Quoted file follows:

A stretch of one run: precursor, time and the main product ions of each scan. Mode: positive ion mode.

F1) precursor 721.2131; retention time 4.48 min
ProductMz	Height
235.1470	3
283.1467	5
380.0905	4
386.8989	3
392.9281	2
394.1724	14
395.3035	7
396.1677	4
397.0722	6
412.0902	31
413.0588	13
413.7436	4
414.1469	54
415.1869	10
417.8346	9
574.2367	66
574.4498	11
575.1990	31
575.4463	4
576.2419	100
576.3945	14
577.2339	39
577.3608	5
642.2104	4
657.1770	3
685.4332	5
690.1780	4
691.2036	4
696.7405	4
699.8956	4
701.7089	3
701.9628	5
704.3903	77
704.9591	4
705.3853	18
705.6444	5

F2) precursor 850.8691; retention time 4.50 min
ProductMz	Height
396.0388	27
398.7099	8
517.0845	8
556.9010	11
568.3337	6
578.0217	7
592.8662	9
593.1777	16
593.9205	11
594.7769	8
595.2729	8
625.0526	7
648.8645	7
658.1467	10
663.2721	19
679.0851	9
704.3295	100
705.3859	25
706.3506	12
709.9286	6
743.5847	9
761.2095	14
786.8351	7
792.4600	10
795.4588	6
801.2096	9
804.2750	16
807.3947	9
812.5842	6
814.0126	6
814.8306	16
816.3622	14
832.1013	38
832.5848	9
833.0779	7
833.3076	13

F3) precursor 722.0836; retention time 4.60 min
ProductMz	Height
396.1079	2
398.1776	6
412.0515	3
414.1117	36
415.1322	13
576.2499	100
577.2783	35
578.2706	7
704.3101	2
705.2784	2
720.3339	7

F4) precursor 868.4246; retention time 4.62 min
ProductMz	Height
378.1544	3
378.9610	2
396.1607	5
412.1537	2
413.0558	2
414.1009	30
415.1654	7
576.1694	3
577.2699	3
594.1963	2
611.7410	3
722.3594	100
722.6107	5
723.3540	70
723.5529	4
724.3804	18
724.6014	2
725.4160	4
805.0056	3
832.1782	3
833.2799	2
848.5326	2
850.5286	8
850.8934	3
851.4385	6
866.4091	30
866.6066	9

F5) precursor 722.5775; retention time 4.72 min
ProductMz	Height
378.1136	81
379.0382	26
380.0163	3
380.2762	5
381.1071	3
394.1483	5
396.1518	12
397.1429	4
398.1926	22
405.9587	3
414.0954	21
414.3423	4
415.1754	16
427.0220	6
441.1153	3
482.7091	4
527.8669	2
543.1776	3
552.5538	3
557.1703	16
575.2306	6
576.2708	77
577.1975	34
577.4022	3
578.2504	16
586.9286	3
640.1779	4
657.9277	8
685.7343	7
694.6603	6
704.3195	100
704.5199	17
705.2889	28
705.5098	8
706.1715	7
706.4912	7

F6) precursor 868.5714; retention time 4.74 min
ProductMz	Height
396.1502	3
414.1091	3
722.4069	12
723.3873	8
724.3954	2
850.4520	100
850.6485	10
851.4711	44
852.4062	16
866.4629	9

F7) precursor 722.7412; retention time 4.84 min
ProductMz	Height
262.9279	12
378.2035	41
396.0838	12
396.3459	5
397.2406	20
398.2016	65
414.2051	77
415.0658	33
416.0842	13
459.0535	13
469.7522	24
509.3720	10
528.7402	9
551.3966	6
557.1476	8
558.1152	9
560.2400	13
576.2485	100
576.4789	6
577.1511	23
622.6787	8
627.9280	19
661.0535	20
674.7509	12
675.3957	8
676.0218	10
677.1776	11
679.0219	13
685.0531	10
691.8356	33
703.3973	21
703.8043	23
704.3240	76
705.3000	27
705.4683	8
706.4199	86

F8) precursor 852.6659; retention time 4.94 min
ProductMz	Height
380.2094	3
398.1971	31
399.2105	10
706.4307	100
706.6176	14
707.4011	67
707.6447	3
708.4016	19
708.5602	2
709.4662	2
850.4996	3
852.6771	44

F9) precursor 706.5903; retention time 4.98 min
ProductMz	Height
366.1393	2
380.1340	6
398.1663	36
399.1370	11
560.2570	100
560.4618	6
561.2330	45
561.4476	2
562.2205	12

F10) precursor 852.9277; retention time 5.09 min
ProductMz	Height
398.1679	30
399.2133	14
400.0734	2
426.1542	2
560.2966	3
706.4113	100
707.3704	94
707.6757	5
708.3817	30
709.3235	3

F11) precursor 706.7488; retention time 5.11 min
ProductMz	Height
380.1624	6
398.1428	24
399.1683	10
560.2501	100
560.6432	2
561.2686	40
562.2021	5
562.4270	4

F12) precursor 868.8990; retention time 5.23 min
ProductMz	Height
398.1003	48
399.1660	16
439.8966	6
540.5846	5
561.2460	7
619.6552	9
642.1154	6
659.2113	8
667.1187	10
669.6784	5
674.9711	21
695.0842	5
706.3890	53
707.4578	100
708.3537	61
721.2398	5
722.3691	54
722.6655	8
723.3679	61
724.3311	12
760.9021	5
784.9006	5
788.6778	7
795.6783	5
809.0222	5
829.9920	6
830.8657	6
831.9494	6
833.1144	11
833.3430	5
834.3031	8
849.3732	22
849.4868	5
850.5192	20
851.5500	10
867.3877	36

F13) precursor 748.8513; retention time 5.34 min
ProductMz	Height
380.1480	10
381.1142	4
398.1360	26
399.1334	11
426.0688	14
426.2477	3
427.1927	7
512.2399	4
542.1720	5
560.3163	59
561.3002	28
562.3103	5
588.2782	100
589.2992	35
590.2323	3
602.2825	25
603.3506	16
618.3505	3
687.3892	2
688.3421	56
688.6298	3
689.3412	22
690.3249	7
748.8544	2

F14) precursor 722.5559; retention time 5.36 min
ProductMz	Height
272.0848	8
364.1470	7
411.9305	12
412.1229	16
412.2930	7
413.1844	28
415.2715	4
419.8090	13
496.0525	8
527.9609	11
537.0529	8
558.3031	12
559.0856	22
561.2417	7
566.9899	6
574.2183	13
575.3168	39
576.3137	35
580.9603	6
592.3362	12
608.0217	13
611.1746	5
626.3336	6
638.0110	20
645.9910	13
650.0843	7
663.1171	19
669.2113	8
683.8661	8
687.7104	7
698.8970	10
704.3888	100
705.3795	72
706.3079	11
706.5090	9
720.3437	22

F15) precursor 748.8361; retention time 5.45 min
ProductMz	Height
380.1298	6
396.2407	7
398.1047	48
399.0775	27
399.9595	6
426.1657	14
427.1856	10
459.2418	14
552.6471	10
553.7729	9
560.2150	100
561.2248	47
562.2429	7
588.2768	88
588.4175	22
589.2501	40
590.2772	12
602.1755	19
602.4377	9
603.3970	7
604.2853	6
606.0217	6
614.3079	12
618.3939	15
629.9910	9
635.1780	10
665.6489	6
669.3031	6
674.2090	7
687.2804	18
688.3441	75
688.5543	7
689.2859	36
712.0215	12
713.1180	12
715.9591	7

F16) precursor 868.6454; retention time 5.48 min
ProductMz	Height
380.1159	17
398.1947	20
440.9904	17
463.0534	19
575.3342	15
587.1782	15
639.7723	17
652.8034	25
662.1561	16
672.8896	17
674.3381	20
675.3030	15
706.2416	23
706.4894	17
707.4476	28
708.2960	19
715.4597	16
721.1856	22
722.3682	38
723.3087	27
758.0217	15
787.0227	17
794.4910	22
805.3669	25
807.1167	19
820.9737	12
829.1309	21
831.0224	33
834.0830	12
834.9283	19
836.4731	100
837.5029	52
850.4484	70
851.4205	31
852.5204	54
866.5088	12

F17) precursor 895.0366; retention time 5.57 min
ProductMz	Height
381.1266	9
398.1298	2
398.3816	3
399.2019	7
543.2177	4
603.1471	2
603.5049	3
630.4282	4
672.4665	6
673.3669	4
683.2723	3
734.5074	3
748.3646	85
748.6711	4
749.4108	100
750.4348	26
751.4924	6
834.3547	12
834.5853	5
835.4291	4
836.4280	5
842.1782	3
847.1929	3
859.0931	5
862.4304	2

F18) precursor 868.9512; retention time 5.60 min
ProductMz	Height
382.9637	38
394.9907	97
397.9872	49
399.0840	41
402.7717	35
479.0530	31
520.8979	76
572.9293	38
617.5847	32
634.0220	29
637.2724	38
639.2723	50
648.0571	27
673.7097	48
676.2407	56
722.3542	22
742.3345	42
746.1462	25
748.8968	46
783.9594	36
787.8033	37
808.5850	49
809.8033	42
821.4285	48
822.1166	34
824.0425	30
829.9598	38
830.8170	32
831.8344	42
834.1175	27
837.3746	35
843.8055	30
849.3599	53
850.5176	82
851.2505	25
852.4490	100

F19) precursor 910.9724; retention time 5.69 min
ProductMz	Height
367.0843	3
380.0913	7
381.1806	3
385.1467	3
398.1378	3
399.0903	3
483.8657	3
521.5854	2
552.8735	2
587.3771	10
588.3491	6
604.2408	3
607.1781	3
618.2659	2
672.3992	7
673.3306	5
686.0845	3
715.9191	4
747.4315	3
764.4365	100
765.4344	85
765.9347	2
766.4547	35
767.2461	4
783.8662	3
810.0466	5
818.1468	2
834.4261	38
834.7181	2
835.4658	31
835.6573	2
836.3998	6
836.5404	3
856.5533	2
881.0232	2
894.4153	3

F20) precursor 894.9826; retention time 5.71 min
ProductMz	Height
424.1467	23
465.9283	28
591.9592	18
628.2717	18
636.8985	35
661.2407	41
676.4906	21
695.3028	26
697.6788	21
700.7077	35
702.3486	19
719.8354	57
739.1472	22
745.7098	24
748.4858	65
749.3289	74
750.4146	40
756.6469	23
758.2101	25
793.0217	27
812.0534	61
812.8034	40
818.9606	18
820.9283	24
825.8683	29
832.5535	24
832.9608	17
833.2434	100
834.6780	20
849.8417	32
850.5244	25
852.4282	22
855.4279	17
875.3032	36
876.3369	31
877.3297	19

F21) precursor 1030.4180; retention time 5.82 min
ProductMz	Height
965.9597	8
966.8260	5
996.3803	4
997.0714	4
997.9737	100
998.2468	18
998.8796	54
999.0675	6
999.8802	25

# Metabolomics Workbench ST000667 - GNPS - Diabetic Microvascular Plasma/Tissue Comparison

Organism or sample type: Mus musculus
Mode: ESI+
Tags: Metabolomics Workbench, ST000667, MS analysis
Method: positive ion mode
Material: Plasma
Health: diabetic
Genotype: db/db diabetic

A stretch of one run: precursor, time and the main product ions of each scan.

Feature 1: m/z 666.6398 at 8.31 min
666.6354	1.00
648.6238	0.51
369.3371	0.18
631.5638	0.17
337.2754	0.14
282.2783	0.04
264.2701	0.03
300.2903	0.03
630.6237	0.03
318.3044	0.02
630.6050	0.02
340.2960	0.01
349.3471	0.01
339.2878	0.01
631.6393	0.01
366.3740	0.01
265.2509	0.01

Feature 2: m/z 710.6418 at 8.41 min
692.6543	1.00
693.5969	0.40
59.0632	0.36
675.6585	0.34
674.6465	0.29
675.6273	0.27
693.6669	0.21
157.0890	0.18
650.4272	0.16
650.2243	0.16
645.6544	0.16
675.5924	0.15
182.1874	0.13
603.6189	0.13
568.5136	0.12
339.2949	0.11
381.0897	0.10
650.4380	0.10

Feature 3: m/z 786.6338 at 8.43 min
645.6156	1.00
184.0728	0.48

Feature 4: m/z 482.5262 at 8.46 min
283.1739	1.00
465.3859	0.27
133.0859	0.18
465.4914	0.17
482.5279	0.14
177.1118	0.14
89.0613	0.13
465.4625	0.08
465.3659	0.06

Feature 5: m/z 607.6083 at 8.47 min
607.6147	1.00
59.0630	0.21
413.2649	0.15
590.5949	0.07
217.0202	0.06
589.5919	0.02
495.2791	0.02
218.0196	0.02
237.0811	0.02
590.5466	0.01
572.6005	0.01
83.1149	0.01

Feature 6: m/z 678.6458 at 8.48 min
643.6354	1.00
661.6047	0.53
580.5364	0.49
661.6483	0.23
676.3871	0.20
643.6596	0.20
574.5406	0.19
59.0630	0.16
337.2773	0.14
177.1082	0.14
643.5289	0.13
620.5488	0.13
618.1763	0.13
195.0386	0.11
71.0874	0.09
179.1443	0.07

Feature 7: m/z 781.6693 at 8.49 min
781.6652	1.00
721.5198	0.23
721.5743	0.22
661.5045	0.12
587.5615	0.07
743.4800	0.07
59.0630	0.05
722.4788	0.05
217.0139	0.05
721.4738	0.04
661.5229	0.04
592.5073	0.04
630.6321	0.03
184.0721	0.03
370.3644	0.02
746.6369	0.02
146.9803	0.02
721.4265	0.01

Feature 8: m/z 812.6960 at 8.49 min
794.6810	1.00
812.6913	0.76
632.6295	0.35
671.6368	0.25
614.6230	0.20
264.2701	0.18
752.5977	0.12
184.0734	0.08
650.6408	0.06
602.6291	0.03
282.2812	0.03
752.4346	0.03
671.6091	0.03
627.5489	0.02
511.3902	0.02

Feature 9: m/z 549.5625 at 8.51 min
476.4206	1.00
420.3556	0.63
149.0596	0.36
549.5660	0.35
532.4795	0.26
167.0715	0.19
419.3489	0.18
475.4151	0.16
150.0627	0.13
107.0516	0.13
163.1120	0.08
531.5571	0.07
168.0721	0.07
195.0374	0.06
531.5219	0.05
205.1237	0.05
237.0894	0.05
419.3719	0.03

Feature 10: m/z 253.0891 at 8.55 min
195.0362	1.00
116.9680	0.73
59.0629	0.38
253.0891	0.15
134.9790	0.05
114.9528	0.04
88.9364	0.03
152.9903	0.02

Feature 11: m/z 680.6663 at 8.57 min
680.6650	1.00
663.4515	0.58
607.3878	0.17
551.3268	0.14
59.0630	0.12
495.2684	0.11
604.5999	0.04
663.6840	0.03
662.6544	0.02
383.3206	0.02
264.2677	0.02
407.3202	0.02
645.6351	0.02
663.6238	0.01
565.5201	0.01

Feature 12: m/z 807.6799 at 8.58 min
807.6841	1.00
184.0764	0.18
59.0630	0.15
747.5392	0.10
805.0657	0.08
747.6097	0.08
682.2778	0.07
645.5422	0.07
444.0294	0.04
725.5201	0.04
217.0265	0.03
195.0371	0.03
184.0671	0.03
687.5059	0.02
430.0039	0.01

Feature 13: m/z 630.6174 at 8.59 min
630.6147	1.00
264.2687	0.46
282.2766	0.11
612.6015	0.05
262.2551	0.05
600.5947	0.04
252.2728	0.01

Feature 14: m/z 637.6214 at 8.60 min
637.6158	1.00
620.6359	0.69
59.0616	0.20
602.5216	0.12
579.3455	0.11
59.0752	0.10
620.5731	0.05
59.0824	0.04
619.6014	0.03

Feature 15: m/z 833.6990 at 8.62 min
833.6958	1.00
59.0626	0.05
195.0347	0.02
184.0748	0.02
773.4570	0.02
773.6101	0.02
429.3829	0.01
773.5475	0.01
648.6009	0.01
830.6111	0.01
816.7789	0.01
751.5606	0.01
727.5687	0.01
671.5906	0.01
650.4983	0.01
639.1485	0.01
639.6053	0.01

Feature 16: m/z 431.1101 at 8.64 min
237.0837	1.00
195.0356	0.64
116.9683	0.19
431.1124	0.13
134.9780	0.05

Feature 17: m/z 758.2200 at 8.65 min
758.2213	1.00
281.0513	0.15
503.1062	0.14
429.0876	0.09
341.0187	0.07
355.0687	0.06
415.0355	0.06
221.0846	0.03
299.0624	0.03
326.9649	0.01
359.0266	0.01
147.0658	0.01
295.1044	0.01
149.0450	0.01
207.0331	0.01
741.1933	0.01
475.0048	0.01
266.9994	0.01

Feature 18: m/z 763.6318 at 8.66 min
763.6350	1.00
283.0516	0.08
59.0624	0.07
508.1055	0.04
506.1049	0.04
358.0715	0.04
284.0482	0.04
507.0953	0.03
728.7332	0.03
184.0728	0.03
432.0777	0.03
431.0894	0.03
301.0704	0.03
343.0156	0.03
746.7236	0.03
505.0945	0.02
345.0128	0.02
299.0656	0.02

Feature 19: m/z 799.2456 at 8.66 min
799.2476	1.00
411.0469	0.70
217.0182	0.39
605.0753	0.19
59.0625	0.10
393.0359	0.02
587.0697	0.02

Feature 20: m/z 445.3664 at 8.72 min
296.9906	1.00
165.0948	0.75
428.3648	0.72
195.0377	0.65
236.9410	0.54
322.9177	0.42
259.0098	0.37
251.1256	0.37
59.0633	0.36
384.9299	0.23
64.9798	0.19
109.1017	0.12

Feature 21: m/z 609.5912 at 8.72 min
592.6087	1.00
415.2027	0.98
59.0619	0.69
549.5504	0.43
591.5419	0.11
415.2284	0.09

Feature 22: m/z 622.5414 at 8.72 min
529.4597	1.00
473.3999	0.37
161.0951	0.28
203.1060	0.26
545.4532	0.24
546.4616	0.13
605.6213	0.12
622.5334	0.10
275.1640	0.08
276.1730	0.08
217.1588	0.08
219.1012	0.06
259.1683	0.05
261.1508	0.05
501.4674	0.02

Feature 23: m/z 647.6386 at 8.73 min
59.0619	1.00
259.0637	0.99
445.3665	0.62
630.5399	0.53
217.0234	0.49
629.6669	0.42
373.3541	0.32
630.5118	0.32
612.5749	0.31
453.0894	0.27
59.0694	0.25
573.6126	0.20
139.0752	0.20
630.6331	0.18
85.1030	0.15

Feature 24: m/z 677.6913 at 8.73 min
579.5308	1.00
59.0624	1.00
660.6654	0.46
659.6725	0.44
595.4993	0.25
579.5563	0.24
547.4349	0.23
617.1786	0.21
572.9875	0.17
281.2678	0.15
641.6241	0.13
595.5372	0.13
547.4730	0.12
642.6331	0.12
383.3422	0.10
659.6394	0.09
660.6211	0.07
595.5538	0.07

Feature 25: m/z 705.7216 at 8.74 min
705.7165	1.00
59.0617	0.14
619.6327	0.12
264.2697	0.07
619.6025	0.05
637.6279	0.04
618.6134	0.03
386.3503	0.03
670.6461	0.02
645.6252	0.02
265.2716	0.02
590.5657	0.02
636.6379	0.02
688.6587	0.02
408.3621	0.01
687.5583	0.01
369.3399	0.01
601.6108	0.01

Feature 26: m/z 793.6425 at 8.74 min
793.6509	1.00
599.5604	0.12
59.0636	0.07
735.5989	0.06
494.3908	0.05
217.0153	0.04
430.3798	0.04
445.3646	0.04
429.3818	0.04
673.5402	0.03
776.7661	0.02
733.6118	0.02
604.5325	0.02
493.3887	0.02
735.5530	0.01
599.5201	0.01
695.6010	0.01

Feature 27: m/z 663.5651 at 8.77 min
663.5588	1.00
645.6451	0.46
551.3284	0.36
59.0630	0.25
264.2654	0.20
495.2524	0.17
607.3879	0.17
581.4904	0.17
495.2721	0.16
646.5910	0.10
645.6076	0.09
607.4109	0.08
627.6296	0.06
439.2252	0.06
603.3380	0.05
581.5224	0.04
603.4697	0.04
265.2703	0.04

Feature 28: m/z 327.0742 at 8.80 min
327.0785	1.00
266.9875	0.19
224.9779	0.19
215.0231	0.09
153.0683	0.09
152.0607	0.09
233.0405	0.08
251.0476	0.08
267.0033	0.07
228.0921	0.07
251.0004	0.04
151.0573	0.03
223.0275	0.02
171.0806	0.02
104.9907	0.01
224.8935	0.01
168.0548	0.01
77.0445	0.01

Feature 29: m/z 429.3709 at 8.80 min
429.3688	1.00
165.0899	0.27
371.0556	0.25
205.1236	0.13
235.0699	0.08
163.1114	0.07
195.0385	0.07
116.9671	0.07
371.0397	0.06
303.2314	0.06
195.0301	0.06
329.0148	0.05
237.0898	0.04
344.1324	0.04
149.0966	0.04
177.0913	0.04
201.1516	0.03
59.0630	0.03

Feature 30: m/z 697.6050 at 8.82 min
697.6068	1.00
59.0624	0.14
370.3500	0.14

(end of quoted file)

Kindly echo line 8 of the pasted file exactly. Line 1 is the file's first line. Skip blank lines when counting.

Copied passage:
392.9281	2